Tuesday, April 02, 2013

Canada's Supreme Court Wants To Restrict Abortions

One sign that a country is in trouble is when the top court's opinion is deemed controversial.

Canada doesn't have to worry about that, not because its Supreme Court is so respected, but because of how little Canadians know about its rulings, in particular that our highest court believes abortion should be restricted. 

It was only a few months ago when many MPs, of all stripes, attacked Conservative MP Stephen Woodworth's motion that sought to study when life begins, either pretending or genuinely not knowing their nation's Supreme Court had asked for the government to do the very same thing 25 years earlier.

It was the 1988 Supreme Court case of R v Morgentaler that made abortion legal and freely available to every woman in the country. However most Canadians, including many reporters, politicians, and interest groups who sensationalized Woodworth's motion, apparently didn't know that the court also called for abortion to be restricted in the later stages of pregnancy. The court also stipulated that Parliament should study and draft legislation on when life begins.

From the Supreme Court ruling:

"Accordingly, the foetus should be viewed in differential and developmental terms. This view of the foetus supports a permissive approach to abortion in the early stages where the woman's autonomy would be absolute and a restrictive approach in the later stages where the states's interest in protecting the foetus would justify its prescribing conditions. The precise point in the development of the foetus at which the state's interest in its protection becomes "compelling" should be left to the informed judgment of the legislature which is in a position to receive submissions on the subject from all the relevant disciplines."
Now of course there's more than one sign a nation is in trouble, popular disagreement with it's Supreme Court is one, and certainly incredible ignorance of the law is another, but perhaps the most distressing is a third, and that's the sign of increasing public polarization.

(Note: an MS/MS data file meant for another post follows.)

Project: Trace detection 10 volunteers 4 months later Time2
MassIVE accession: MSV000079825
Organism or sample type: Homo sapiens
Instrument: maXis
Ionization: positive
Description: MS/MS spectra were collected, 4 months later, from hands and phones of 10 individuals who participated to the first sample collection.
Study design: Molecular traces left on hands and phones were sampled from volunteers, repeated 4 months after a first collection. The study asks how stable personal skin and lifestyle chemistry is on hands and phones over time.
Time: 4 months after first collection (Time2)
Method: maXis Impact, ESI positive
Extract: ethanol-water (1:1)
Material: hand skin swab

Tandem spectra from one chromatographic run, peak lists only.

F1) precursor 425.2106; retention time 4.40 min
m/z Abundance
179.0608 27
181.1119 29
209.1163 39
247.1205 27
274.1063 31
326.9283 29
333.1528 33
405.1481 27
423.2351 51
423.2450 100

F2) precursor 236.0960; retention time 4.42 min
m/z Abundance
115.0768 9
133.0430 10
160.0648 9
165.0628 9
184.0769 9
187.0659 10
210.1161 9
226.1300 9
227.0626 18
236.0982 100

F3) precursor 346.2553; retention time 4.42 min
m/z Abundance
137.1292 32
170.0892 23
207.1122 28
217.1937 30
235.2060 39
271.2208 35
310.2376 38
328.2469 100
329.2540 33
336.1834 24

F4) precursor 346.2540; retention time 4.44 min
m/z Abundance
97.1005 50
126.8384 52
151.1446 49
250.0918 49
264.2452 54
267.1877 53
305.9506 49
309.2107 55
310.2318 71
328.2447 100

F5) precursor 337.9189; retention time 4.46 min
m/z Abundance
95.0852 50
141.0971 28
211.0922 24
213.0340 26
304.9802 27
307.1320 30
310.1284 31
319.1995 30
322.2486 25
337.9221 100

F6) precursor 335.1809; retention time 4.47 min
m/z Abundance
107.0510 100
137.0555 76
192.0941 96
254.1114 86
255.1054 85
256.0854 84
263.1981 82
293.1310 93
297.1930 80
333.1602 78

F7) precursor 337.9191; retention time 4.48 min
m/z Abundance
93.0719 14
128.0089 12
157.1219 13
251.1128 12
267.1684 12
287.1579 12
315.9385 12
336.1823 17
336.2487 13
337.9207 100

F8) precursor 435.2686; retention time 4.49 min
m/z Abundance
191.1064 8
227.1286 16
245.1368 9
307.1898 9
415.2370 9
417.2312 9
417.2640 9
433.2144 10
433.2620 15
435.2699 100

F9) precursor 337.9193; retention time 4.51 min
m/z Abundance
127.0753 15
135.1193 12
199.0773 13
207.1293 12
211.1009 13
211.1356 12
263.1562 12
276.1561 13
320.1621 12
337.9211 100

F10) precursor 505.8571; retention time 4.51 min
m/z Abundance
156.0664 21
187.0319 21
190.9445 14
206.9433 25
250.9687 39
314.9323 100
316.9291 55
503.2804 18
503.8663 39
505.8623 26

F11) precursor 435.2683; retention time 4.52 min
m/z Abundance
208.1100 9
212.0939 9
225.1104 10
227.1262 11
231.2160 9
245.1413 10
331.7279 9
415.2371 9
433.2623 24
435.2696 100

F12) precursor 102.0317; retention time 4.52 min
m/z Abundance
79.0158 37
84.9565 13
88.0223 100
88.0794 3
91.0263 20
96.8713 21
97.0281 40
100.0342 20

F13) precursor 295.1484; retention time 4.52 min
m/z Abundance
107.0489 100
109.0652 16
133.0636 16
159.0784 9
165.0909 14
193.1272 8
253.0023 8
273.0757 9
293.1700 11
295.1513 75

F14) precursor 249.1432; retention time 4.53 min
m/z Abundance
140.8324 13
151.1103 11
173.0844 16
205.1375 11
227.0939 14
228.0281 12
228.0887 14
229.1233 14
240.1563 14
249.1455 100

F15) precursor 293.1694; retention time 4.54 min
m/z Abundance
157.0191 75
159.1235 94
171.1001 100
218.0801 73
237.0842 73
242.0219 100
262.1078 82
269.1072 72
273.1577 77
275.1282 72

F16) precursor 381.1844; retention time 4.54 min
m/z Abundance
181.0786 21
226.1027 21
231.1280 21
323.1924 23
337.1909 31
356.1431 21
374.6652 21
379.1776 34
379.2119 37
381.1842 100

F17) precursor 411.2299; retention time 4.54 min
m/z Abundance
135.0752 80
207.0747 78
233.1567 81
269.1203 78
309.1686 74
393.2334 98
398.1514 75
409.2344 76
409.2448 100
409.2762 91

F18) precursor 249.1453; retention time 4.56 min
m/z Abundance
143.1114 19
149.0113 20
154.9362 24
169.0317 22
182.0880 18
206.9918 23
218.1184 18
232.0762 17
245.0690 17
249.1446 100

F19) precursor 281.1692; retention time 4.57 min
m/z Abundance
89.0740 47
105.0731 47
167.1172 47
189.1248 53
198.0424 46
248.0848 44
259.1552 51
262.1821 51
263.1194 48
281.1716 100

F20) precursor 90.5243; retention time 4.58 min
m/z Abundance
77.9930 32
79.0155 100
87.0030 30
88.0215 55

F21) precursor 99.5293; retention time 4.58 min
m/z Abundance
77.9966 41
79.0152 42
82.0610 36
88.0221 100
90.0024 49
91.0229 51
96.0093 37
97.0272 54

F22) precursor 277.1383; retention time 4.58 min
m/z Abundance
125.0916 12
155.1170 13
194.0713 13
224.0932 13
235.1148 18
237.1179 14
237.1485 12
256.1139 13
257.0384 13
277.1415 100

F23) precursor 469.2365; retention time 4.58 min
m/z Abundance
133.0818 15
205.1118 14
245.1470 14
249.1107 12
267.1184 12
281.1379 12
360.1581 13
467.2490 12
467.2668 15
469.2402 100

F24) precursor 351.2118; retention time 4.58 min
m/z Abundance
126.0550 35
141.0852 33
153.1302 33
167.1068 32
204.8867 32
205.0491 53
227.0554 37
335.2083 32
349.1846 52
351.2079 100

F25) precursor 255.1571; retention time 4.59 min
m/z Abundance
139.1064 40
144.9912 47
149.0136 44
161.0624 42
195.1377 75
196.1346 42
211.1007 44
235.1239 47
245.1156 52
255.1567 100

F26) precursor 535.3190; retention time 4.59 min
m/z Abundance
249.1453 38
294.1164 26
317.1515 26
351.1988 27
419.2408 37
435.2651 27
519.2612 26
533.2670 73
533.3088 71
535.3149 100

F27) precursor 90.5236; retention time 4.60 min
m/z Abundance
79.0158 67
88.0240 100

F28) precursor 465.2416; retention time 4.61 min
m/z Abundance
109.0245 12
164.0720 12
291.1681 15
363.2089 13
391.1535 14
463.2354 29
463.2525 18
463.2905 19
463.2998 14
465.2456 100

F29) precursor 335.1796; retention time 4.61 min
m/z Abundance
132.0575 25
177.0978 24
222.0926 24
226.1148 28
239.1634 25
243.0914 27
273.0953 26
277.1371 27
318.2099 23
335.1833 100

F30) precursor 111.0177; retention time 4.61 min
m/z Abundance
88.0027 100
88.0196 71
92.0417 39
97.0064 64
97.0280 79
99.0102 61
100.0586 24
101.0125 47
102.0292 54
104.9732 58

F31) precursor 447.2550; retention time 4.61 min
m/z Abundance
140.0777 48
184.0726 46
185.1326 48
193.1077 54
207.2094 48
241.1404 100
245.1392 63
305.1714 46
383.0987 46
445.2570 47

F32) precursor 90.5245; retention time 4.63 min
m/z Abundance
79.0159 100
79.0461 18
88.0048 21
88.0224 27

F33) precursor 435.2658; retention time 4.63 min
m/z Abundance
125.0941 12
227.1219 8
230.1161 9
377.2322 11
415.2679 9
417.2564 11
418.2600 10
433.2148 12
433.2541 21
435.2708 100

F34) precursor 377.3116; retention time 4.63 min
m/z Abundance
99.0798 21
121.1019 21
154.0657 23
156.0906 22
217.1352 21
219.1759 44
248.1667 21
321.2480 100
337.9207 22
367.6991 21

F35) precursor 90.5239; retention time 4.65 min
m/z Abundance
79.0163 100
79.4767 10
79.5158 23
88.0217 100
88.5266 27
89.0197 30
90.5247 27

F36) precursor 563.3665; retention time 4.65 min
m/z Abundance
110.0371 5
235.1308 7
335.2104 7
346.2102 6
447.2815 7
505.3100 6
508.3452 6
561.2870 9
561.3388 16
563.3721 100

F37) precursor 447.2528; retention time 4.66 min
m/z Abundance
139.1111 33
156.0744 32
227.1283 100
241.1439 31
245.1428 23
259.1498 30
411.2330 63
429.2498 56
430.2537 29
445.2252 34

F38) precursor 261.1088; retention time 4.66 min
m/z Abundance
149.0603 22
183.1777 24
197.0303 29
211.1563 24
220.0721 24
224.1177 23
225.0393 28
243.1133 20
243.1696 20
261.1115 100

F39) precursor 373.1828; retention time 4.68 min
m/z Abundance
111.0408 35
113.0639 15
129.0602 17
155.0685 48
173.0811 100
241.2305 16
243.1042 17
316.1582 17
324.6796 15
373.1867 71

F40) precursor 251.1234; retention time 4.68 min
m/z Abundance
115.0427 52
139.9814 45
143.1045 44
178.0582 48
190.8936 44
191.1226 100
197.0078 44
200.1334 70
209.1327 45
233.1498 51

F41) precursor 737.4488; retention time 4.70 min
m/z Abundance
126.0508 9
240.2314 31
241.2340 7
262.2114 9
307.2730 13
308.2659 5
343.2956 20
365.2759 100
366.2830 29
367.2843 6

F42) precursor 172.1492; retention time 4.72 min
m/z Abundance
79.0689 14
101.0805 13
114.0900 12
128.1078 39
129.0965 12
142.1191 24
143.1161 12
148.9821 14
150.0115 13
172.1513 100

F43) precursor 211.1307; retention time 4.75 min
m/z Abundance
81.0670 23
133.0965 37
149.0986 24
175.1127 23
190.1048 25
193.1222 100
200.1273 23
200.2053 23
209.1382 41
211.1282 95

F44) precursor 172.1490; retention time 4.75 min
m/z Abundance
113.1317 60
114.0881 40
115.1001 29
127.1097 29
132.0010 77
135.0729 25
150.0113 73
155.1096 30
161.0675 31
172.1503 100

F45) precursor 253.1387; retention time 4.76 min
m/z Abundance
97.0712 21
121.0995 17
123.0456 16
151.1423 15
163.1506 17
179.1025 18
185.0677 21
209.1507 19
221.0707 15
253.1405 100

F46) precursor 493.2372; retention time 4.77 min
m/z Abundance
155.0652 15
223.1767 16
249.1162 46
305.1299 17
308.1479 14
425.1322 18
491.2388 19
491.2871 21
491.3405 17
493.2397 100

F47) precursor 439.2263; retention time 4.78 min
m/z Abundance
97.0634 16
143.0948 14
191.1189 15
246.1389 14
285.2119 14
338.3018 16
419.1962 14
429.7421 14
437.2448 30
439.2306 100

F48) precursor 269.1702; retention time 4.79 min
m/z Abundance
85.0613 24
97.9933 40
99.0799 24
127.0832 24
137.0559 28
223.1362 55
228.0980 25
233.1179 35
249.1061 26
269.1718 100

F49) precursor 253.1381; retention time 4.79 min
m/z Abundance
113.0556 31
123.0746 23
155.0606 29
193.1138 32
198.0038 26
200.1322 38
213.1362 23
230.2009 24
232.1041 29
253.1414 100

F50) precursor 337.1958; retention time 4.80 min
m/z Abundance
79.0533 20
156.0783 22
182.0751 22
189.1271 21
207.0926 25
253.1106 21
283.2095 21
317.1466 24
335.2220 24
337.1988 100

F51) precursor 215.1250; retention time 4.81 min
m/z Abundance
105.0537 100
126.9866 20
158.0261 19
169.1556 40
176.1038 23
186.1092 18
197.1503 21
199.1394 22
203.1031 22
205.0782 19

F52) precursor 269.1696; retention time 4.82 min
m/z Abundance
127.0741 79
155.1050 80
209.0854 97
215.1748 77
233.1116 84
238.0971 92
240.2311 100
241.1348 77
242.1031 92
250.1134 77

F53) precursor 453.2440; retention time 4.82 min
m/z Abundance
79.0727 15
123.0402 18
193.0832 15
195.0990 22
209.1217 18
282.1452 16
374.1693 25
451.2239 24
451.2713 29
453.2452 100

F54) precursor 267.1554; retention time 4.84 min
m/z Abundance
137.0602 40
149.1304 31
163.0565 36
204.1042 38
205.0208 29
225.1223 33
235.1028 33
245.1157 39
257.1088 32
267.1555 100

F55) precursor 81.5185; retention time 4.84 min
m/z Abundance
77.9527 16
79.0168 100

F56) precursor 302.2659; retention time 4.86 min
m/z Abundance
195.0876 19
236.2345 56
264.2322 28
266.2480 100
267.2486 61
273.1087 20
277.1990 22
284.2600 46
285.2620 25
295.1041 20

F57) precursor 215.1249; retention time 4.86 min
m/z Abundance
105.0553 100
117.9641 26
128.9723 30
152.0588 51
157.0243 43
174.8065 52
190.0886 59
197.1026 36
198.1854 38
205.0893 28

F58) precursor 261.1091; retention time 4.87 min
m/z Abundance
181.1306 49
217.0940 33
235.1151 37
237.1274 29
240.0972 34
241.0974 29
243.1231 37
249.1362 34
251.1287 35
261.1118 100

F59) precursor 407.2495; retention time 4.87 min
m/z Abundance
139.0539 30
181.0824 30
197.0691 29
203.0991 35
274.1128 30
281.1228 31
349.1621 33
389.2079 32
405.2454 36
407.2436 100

For years the abortion debate has become defined around either being pro-choice or pro-life, but such a dichotomy wrongfully frames the issue. Canada's highest court pointed this out over two decades ago:
"Both traditional approaches to abortion, the so‑called "liberal" and "conservative" approaches, fail to take account of the essentially developmental nature of the gestation process. A developmental view of the foetus, on the other hand, supports a permissive approach to abortion in the early stages of pregnancy and a restrictive approach in the later stages."
Despite the court's decision however polarization on the issue is only getting worse; being right is becoming increasingly seen as being either liberal or conservative, pro-choice or pro-life. If only Canadians stopped ignoring the Supreme Court they would find the only thing controversial is not the judges' opinions, but their own.

5 comments:

KC said...

Maybe before criticizing an entire country for not reading Supreme Court decisions you should learn to read them yourself.

The Morgantaller decision was a split decision with three separate judgments striking down the abortion provisions from each of Dickson/Lamer, Beetz/Estey, and Wilson; as well as a dissenting opinion from McIntyre/LaForest. The quoted portion is from the judgment of Wilson alone so it does not reflect what the Supreme Court believes. The Beetz, Estey, Dickson, Lamer holdings are actually what legal scholars consider to be the 'law' on the issue.

Ironically, you actually had a valid point but made it clumsily. The Morgantaller decision is much more 'conservative' than pro-choicers would have you believe. Justice Wilson was the only member of the court who found that there was a substantive right to abortion and, judging from the quoted portion, even then only during the earlier stages of the pregnancy.

The four judges who actually struck the law down took an even narrower approach and essentially found that the abortion law was invalid because it was procedurally unfair. The implication is that the government could regulate abortion as long as it redrafted the legislation to make the procedures for women to get abortion. Mulroney tried and failed to introduce such legislation. It died in the Senate on a split vote.

thescottross.blogspot.com said...

KC, I have read the decision and I implore you to as well.

The passages I quoted were written by Wilson but are entirely supported by the majority decision.

I am away from my computer at the moment and unable to provide the many quotes necessary but I will do so later today.

The majority of the court said explicity that Parliament is the only institution that can regulate abortion, which would not be contrary to the charter.

The majority deciding that abortion is not in all cases protected by the charter necessarily shows that at some point a woman's s.7 rights are overridden by the rights of the fetus. If this was not the case abortion in all cases would be fully protected by the Charter, it isn't.

As courts prefer to have Parliament draft legislation in situations where laws don't exist, and the majority of SCC has ruled in Morgentaler that the rights of the fetus at some point must outweigh the s.7 rights of a pregnant woman, it is a necessary conclusion that the SCC supports some restriction on abortion.